Research led by the Zoological Society of London and Imperial College found that many regions home to the greatest amount of unique evolutionary history are facing unprecedented levels of human pressure.

These include the Caribbean, the Western Ghats of India, and large parts of Southeast Asia.

The team mapped the evolutionary history of the world’s terrestrial vertebrates including amphibians, birds, mammals and reptiles.

They explored how areas with large concentrations of evolutionarily distinct and threatened species are being impacted by our ever-increasing ‘human footprint’.

Biodiversity is under massive threat from the human footprint (Credits: PA)

Lead author Dr Rikki Gumbs, of Imperial College London, said: ‘Our analyses reveal the incomprehensible scale of the losses we face if we don’t work harder to save global biodiversity.

‘To put some of the numbers into perspective, reptiles alone stand to lose at least 13 billion years of unique evolutionary history, roughly the same number of years as have passed since the beginning of the entire universe.’

Using extinction risk data for around 25,000 species, the researchers also calculated the amount of evolutionary history – branches on the tree of life – currently threatened with extinction.

They found at least 50 billion years of evolutionary heritage is under threat, as well as a large number of species.

The Shoebill stork that lives in Africa is under threat too (Credits: Claudia Gray / ZSL / SWNS.COM)

The greatest losses of evolutionary history will be driven by the extinction of entire groups of closely-related species that share long branches of the tree of life, such as pangolins and tapirs.

We could also lose highly evolutionarily distinct species that sit alone at the ends of extremely long branches, such as the ancient Chinese crocodile lizards, the Shoebill a gigantic bird that stalks the wetlands of Africa and the iconic Aye-aye, a nocturnal lemur with large yellow eyes and long spindly fingers.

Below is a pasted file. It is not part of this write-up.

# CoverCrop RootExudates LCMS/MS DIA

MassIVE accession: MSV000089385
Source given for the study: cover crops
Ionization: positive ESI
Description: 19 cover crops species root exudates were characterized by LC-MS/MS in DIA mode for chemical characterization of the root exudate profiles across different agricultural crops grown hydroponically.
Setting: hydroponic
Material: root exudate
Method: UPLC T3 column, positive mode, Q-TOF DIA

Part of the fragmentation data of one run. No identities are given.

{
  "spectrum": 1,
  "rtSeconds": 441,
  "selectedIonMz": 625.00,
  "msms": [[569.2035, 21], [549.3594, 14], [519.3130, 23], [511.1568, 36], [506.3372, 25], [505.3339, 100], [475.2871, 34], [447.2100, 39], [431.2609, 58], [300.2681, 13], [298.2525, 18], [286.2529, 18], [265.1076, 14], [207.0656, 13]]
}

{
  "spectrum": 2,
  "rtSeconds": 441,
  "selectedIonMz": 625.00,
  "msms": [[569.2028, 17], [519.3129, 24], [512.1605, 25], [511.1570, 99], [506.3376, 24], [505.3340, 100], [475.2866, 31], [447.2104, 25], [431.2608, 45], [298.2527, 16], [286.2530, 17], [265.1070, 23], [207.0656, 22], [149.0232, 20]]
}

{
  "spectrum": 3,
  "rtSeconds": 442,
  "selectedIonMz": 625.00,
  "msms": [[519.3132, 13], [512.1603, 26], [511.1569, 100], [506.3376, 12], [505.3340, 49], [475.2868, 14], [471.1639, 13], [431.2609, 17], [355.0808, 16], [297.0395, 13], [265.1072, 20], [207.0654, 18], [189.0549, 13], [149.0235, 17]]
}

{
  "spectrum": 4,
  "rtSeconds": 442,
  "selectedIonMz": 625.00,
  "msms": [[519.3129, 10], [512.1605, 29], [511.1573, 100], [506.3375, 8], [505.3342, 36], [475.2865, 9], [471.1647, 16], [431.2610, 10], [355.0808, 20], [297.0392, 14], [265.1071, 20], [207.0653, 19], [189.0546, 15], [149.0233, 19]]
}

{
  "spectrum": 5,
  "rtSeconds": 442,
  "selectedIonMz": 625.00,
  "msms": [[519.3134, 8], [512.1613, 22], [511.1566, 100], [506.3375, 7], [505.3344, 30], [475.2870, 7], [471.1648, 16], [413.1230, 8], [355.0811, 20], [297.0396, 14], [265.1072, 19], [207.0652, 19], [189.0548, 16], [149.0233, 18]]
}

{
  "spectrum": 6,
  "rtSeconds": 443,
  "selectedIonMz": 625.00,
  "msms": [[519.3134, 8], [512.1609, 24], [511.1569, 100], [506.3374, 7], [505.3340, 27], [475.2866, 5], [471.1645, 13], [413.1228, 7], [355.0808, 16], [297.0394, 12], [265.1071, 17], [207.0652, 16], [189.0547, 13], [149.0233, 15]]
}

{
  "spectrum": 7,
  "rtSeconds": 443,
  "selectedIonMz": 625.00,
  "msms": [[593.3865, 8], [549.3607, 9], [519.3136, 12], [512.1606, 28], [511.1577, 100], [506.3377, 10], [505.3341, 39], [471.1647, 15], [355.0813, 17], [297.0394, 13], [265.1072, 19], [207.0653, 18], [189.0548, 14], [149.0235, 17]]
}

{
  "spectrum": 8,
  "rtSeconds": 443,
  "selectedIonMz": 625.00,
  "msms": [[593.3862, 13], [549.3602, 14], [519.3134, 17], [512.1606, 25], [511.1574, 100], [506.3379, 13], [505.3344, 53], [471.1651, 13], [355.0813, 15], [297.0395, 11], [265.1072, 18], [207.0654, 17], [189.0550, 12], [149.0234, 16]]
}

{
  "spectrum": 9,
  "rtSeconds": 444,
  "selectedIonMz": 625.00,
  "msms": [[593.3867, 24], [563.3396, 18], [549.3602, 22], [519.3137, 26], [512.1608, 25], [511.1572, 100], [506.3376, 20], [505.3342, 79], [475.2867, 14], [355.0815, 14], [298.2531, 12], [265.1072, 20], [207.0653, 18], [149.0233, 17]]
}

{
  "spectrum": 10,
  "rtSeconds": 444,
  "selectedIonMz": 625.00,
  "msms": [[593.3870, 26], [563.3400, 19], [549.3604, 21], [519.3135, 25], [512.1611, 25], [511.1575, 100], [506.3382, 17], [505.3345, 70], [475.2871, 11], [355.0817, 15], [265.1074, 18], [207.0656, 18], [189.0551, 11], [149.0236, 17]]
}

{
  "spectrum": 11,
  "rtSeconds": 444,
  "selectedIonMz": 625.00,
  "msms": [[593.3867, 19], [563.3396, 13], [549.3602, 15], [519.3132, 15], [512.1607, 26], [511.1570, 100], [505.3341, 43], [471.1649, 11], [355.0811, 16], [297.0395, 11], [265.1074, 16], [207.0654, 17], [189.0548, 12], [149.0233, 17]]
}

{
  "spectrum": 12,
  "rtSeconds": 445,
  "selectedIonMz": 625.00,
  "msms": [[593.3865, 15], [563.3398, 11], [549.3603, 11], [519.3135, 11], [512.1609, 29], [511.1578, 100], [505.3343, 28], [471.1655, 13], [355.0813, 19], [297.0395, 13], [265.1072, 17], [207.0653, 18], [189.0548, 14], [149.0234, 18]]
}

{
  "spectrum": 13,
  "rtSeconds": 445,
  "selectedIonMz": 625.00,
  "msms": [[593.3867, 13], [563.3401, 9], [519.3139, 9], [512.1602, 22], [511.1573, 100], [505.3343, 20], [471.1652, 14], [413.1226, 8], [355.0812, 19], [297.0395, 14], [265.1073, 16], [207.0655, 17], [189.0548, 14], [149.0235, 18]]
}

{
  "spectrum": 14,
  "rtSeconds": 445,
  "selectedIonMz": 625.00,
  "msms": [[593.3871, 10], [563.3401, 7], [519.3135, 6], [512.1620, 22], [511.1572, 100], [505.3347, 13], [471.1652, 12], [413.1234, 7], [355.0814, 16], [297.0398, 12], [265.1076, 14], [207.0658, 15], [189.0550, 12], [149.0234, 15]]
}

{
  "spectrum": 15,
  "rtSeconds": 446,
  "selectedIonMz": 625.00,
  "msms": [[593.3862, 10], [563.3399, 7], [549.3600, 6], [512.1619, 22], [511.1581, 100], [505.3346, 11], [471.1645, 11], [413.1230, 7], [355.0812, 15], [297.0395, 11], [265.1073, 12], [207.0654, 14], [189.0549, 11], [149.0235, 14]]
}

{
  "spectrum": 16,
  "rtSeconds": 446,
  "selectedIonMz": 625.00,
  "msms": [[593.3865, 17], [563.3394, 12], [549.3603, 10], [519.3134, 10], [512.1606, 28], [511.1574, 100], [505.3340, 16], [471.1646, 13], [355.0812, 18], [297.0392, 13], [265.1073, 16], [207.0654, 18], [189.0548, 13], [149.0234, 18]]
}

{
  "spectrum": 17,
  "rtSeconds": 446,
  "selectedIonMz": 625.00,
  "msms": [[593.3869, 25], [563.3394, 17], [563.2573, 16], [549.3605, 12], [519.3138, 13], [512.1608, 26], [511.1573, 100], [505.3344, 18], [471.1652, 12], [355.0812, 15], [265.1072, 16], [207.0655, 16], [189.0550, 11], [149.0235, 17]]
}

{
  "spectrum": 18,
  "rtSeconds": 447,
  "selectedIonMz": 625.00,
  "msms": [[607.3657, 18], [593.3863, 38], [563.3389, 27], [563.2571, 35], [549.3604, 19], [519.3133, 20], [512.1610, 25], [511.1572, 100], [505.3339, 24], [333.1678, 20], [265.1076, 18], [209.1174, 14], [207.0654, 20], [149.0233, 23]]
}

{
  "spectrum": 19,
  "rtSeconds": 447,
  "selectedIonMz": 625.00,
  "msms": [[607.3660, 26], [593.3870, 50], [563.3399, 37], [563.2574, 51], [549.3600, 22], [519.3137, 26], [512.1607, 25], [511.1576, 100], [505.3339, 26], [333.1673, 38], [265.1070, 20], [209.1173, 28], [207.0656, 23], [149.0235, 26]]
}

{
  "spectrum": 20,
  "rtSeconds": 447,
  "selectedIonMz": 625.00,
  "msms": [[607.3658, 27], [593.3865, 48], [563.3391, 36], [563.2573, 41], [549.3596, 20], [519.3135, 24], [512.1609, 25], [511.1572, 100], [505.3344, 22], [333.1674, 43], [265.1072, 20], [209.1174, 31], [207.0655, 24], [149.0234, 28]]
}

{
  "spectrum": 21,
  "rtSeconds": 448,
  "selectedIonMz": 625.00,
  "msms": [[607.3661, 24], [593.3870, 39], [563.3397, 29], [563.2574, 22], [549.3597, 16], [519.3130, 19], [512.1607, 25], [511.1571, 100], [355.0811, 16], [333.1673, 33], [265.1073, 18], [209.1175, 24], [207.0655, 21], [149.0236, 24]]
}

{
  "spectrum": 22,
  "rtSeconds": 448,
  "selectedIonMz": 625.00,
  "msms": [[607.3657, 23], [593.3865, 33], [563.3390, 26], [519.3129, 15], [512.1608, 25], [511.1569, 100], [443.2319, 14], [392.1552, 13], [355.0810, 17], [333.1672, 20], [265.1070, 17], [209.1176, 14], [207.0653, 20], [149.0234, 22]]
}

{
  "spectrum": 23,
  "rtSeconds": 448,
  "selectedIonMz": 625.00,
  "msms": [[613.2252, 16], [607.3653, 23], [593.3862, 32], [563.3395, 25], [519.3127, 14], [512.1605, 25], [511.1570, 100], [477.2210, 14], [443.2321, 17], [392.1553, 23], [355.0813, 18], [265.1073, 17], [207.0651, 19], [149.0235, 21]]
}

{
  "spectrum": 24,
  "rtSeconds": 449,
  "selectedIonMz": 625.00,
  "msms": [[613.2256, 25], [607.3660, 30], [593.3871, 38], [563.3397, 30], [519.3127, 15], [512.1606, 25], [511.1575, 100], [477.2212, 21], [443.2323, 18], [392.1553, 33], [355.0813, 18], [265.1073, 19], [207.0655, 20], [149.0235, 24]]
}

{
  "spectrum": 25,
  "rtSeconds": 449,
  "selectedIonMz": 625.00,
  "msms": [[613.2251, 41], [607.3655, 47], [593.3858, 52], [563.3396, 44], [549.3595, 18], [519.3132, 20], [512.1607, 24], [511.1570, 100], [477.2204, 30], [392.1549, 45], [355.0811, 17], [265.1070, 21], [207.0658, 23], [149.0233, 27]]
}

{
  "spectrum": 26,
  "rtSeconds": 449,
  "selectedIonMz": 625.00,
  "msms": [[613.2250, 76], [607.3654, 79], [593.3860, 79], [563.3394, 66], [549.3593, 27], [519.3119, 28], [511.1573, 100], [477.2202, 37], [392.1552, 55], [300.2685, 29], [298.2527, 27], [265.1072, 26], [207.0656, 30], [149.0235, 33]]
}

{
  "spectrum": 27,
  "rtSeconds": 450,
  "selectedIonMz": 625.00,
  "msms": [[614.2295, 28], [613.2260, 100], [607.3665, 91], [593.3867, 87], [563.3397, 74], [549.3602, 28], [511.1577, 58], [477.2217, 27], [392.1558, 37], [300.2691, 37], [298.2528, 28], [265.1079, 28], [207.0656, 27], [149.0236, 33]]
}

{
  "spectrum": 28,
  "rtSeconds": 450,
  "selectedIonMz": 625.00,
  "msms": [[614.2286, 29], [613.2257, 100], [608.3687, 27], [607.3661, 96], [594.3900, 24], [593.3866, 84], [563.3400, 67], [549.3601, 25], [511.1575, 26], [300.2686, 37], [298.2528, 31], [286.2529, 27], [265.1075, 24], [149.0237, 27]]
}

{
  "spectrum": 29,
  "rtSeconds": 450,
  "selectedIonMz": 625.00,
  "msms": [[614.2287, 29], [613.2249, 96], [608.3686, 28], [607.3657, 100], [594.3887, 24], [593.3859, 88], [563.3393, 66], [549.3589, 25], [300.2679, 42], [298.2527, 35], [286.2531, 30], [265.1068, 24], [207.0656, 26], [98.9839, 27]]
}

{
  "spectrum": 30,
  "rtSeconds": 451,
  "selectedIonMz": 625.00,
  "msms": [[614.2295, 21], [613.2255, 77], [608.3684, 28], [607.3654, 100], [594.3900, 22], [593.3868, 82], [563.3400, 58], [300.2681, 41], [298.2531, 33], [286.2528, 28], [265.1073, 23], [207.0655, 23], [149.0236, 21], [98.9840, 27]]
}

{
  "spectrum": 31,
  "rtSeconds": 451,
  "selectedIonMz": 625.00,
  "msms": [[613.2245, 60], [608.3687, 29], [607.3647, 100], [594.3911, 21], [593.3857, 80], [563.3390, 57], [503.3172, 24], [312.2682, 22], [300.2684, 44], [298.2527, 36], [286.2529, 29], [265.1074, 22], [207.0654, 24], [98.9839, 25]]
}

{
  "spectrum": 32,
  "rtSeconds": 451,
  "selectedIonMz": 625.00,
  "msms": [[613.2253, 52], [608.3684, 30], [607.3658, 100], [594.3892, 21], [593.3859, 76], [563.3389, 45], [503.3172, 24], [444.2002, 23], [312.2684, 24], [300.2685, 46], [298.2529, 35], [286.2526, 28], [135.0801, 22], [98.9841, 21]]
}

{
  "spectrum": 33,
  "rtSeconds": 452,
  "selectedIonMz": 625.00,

This is an Aye-Aye (Credits: ZSL / SWNS.COM)

This new study highlights priority species for conservation, based on their evolutionary uniqueness and the intense human pressure across the environments where they are thought to exist.

Many of these species are also a priority for ZSL’s EDGE of Existence programme, which works to conserve the world’s most evolutionarily distinct and threatened species from extinction – including the punk-haired Mary River turtle and the Purple frog.

We don’t want to lose a species as great looking as this (Credits: Chris Van-Wyk / ZSL / SWNS.COM)

Dr Gumbs said: ‘These are some of the most incredible and overlooked animals on Planet Earth.

‘From legless lizards and tiny blind snakes to pink worm-like amphibians called caecilians, we know precious little about these fascinating creatures, many of which may be sliding silently toward extinction.’

A baby Pangolin (Credits: Yingboon Chongsomchai /ZSL / SWN)

Co-author Dr James Rosindell, from Imperial College London, added: ‘Our findings highlight the importance of acting urgently to conserve these extraordinary species and the remaining habitat that they occupy – in the face of intense human pressures.’

The findings are published in Nature Communications.

Continue Reading

Trending